Turning the tables

Jun 14, 2005 7:59 AM


Gaming revenues for the month of April reveal a trend that has been crystallizing for the past several months — table games are regaining ground lost to their slot machine cousins.

In April, gaming revenues on the Las Vegas Strip increased nearly 8 percent over last April’s gaming win, with most of that increase driven by gains in table game revenue.

For the month, table games enjoyed a 12.3 percent increase in win with a 13.7 percent hold percentage.

Moreover, baccarat win on the Strip jumped 77.5 percent during April, which indicates a solid increase in high-end table game play.

Early returns from Wynn Las Vegas reinforce the notion that high-end casino customers favor table games over slots.

In addition, Strip resorts such as Caesars Palace and MGM Grand both generate more table revenue than slot revenue, which is counter to a statewide trend of slots accounting for 65 percent of a casino’s revenue.

Slots reached the peak of their popularity in 2003 when machine revenue accounted for 67 percent of all of a casino’s revenue. Since then, table games have increased their share of the revenue pie, increasing from about 33 percent to 35 percent of a casino’s win total.

Nevertheless, the numbers represent a significant turnaround from 30 years ago, when table games accounted for about 60 percent of a casino’s total gaming revenue, with slots capturing only 39 percent.

And the disparity is even greater in Las Vegas "locals" casinos, where video poker, video keno and other popular machine games help push the slot take to nearly 80 percent, with table games garnering only about 20 percent of a casino’s win.

The recent resurgence in the popularity of table games can be linked to a number of factors. The popularity of poker on television has no doubt glamorized gambling with cards, and table games have been the beneficiary of that popularity.

In addition, new table games have expanded the appeal of the pit. For instance, Three Card Poker has taken the country by storm, so much so that creator Shuffle Master is sponsoring a $2 million national Three Card Poker championship (see related story in SlotsToday).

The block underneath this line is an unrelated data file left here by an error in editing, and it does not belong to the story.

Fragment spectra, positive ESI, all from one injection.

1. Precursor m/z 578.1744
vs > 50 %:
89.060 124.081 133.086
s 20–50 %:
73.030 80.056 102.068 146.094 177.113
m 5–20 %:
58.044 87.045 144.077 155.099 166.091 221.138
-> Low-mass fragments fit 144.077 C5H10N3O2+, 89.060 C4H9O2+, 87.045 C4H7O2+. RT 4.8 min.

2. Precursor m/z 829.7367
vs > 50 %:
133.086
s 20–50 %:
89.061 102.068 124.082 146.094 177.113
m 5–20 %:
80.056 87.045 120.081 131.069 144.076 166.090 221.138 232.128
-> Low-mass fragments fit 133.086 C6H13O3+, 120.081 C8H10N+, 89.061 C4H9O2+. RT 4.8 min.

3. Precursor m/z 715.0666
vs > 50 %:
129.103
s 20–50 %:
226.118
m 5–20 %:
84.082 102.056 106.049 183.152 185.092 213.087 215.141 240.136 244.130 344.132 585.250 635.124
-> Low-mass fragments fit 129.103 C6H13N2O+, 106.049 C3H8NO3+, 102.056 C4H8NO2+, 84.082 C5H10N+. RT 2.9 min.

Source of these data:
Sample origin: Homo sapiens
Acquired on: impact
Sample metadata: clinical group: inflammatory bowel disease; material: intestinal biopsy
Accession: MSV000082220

"Don’t let anyone fool you, there’s still excitement in the pit," said John Piccoli of DP Stud, an independent game designer in Las Vegas. "I’ve always believed that the magic of a casino is found in its table games, and that’s true now more than ever."

Piccoli has had an impressive career making "magic." Twenty-plus years ago, his company introduced Caribbean Stud to Nevada as the first in a new breed of table games.

"Caribbean Stud became a hit because it was simple to play and it had high payoffs and a slot-type meter — which satisfied a growing lottery mentality among players," Piccoli said.

Another innovative game designer is Gaming Entertainment Inc., headed by gaming luminary Ya Awada.

"Part of the challenge is to create games that are exciting for the players, while offering multiple decisions to keep the bets on the table," Awada said. "Often times the task entails taking concepts from slots and video poker and applying them fairly to a table game."

Awada’s hottest new game is 3-5-7 Poker, which is available in venues across the country.

Also helping the case for table games is new accounting and player development systems.

"Have faith," said David Schugar, director of casino operations at MotorCity Casino in Detroit. "After years of status quo, we are seeing table games with colorful signage, progressive meters and easy to play games with a twist."

Schugar said table games have always appealed to a more sophisticated player, and manufacturers should tailor their games accordingly.

"The new table games we’re looking for have equal or better player appeal than blackjack, and more rewarding hold percentages," Schugar said.

Schugar added that slot players, "after a day of unabated technological blitz ”¦ are often starved for the social interaction and fun experience that only live gaming can provide."

In order to keep up with the technological age, table games have developed their own response to the traditional slot players club.

Mikohn’s Table Link, for instance, provides the same online accounting and management merchandising tools, profitability, and accuracy currently enjoyed by slot systems.

Table Link is a multi-tiered suite of products that can be applied to existing table games.

As a result of more accurate ratings, table game marketing can take a more aggressive approach toward the advertising budget that slot managers have dominated via the slot club.

Even though slots still dominate the casino floor, table games are alive and well, and with some creative and compelling games, tables can begin to once again level the casino’s playing field.